That's a huge concession for Brett, who played his entire career in a Kansas City Royals uniform and has a burning hatred for anything Yankees after losing three consecutive American League Championship Series to them from 1976-78. "Even today, if the Royals win six games all year, if they're going to go 6-156, I hope they beat the Yankees six times," says Brett, Royals' vice president for baseball operations.

What separates Steinbrenner from rival owners, other than a payroll approaching $200 million, is a bully-like obsession with coming out on top. He'll do most anything to field a winner, whether throwing a goofy wad of cash at a player or extracting the head of an underling. (That said, he hasn't fired a manager since hiring Joe Torre in 1995.)

Brett caught a glimpse of Steinbrenner's intensity at a small dinner party a few years ago. Though not a close personal friend of his, Brett ended up sitting across the table from the Boss, politely trying to carry on a conversation.

"A flower arrangement was directly in our view, so we were doing the old Caddyshack routine, bending our heads back and forth around the lamp, but we were doing it around the flowers," recalls Brett, laughing at the memory. "So I got up and I moved the flower arrangement over just a little bit and we continued our conversation. And when the conversation was over, he moved the flower thing back. So then we do the Caddyshack deal again, bobbing heads, trying to talk.

"And I said, 'Why did you move the flower pot back?' And he said, 'Well, I don't want to look at you.' I said, 'What are you talking about, you don't want to look at me.' He says, 'You beat the Yankees too many times.' I said, 'George, wait a second, let me ask you a question. You guys won in '76. You guys won in '77. You guys won in '78. We won in 1980. That is one out of four. I think if anybody should have moved them back it should have been me.' And he said, 'No, you beating us one time is one time too many.'

"He was serious. And then that was it. That is the way he is. It is win at all costs."

Sounds like Hall of Fame material.
So what do you think? Someday, when he is gone from baseball, should George Steinbrenner be inducted into the Baseball Hall of Fame?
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Old 07-07-04, 11:28 AM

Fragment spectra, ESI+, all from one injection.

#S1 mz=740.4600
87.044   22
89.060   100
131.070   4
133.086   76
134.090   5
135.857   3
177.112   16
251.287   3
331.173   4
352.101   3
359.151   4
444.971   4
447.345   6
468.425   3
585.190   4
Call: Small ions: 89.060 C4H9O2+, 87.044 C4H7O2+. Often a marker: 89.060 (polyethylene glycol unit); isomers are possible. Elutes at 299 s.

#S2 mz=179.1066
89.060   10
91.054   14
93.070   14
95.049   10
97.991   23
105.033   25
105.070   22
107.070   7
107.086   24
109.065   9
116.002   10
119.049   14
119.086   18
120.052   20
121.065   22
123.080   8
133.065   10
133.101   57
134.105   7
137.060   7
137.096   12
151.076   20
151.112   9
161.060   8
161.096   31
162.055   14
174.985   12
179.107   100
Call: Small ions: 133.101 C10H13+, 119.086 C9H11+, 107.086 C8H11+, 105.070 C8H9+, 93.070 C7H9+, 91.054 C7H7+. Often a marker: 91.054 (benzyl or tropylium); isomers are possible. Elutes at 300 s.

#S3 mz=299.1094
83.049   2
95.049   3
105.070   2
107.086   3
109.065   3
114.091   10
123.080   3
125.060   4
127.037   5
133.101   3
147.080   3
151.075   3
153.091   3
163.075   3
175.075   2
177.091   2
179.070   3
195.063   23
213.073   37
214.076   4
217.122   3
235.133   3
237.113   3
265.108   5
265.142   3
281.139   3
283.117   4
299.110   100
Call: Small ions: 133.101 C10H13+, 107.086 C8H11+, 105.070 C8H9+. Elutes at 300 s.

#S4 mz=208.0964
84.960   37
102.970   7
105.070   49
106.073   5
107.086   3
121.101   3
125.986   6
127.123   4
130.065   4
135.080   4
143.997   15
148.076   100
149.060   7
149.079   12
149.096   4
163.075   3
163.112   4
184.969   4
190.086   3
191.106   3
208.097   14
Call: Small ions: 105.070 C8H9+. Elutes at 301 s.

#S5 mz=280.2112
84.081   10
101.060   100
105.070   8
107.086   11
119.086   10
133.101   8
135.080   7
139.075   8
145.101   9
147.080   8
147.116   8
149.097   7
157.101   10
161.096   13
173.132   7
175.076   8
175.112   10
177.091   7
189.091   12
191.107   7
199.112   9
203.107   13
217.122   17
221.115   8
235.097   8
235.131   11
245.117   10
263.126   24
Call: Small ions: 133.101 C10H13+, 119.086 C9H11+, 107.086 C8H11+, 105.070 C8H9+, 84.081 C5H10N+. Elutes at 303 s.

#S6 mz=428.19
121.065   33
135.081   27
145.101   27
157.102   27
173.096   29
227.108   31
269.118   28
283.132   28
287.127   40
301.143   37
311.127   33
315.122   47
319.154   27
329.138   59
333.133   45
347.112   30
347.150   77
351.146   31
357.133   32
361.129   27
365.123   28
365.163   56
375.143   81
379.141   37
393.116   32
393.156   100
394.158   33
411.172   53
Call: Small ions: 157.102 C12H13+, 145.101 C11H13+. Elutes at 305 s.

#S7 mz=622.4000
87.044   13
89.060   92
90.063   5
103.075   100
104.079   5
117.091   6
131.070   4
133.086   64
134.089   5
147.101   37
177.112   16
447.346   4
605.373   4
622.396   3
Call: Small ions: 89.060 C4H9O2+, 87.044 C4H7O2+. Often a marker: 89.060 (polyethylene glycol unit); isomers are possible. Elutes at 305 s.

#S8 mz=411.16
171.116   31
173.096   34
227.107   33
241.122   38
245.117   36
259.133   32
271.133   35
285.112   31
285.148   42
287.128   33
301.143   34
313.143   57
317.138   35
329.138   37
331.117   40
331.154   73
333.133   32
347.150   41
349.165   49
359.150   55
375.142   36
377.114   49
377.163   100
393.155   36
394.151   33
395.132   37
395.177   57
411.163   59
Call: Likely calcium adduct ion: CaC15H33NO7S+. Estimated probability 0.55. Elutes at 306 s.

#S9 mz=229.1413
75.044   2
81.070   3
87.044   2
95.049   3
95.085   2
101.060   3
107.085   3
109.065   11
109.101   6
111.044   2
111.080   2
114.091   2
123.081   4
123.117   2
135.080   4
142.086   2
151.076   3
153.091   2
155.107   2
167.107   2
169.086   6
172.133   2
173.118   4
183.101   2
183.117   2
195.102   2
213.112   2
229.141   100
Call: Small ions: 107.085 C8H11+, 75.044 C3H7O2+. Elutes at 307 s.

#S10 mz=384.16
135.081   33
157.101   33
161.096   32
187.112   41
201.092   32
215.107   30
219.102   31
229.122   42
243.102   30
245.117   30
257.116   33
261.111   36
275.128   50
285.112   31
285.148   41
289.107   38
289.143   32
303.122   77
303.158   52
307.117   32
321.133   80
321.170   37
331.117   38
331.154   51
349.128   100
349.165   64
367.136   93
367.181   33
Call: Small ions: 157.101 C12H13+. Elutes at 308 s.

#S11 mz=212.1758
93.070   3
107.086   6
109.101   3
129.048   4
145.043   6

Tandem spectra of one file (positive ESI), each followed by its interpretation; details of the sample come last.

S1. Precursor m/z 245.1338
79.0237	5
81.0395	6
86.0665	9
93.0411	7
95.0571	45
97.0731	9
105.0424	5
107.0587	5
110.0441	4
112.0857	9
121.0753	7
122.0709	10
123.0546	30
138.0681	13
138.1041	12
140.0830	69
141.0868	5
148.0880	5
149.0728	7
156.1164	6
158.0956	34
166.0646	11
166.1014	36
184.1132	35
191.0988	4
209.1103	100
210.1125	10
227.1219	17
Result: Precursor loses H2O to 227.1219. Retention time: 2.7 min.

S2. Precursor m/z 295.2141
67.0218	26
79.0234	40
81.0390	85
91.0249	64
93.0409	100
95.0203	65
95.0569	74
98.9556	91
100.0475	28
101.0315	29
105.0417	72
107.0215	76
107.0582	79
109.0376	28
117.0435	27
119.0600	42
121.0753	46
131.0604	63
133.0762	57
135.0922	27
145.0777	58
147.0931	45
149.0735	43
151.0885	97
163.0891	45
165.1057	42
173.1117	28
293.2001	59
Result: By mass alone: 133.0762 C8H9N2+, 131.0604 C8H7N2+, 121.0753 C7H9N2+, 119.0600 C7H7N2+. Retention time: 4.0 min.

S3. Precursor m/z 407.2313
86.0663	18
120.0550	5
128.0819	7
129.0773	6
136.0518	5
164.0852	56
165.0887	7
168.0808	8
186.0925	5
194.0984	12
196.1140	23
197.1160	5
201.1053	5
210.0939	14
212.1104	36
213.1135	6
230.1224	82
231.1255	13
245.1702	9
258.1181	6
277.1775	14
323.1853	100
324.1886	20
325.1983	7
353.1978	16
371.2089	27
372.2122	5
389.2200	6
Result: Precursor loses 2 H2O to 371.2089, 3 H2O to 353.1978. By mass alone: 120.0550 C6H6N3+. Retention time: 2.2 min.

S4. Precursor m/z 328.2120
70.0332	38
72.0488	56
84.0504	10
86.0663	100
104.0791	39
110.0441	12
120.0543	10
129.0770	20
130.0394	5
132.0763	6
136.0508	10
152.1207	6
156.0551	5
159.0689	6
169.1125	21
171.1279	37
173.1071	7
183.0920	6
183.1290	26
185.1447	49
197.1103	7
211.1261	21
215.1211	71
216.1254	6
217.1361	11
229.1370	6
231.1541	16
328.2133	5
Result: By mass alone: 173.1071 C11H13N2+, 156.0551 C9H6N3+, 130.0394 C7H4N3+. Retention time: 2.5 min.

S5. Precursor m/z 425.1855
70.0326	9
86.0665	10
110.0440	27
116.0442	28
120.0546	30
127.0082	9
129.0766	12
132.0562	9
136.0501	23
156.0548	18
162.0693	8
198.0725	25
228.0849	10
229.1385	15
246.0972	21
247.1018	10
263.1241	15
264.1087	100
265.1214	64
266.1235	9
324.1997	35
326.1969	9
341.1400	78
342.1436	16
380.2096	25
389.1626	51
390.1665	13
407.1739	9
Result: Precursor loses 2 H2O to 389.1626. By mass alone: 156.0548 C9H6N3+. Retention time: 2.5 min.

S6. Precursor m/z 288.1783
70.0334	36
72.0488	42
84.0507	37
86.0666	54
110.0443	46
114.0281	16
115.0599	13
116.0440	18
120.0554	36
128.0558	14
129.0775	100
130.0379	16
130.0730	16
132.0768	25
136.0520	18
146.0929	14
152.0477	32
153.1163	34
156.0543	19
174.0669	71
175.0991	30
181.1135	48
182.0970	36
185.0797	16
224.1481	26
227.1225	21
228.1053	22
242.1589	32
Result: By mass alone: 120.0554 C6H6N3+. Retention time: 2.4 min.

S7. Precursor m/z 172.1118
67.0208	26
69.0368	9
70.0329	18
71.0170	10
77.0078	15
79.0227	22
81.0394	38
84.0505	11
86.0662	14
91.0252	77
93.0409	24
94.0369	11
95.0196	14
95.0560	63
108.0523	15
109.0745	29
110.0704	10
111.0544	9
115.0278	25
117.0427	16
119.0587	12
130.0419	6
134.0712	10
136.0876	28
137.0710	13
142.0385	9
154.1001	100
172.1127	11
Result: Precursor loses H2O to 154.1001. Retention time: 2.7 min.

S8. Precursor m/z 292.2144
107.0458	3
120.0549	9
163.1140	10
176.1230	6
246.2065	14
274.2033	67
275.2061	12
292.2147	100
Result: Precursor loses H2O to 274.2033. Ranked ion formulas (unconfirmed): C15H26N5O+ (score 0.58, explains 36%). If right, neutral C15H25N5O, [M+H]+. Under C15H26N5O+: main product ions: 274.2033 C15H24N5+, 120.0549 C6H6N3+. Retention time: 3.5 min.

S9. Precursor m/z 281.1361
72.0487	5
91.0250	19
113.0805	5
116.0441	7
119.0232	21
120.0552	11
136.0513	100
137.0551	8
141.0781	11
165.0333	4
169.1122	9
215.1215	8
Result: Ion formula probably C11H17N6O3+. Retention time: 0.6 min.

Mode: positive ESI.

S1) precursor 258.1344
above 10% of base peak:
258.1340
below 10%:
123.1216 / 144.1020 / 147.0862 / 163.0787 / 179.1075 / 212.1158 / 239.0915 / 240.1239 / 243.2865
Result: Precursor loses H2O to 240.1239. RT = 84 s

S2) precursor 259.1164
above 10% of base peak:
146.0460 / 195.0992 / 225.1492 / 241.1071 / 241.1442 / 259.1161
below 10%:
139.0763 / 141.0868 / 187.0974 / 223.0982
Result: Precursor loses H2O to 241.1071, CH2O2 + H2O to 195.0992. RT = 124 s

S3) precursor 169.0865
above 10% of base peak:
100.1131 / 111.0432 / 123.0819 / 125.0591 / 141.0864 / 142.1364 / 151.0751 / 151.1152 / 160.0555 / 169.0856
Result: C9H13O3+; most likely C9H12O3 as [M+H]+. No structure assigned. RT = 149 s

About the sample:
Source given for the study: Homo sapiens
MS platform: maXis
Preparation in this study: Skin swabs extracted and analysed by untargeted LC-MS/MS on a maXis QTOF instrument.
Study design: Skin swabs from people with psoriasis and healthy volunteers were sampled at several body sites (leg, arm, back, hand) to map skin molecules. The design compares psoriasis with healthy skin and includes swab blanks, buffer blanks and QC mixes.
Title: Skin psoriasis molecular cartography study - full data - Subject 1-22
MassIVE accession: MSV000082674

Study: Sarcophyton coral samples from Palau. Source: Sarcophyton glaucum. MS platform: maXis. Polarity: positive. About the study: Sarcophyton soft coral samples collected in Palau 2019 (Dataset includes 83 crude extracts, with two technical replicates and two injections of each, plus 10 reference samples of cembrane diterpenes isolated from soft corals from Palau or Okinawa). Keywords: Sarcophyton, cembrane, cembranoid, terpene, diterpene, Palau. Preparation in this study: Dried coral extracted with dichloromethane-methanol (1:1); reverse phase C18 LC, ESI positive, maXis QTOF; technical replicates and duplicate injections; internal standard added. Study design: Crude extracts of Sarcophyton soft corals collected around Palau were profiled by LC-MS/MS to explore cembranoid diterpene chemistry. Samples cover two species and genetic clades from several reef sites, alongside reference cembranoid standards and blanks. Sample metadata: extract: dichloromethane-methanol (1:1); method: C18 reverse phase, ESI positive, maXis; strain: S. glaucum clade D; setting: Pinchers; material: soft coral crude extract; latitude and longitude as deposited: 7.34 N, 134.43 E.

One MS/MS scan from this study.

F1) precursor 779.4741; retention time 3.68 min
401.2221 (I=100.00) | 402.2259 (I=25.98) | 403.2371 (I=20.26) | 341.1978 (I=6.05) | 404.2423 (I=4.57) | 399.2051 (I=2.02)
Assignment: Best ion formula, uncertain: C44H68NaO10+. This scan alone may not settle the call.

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I think I'm gonna puke.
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Old 07-07-04, 11:40 AM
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yes, in an age where sports owners are more concerned about making a profit than fielding a winning team, owners like George Steinbrenner and Mark Cuban need to be recognized.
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Old 07-07-04, 11:45 AM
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He was a huge part of the change in baseball - economically - in the 1970s and now in the 21st century. Yes, I would vote for him. HOF doesn't imply that the person was nice and well-liked.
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Old 07-07-04, 12:02 PM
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Originally posted by Red Dog
He was a huge part of the change in baseball - economically - in the 1970s and now in the 21st century. Yes, I would vote for him. HOF doesn't imply that the person was nice and well-liked.
I can't believe I'm saying this,, but this is true; I'd vote for him too.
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Old 07-07-04, 12:16 PM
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Originally posted by Red Dog
He was a huge part of the change in baseball - economically - in the 1970s and now in the 21st century.
And this is a good thing?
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Old 07-07-04, 12:35 PM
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Originally posted by El Scorcho
And this is a good thing?

Not necessarily. As I said, to be in the HOF does not automatically imply that you did good things. Let's face it, George Steinbrenner is probably the most famous owner in professional sports history. He has been as big a part of MLB as anyone over the last 30 years.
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Old 07-07-04, 12:35 PM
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Hell yeah.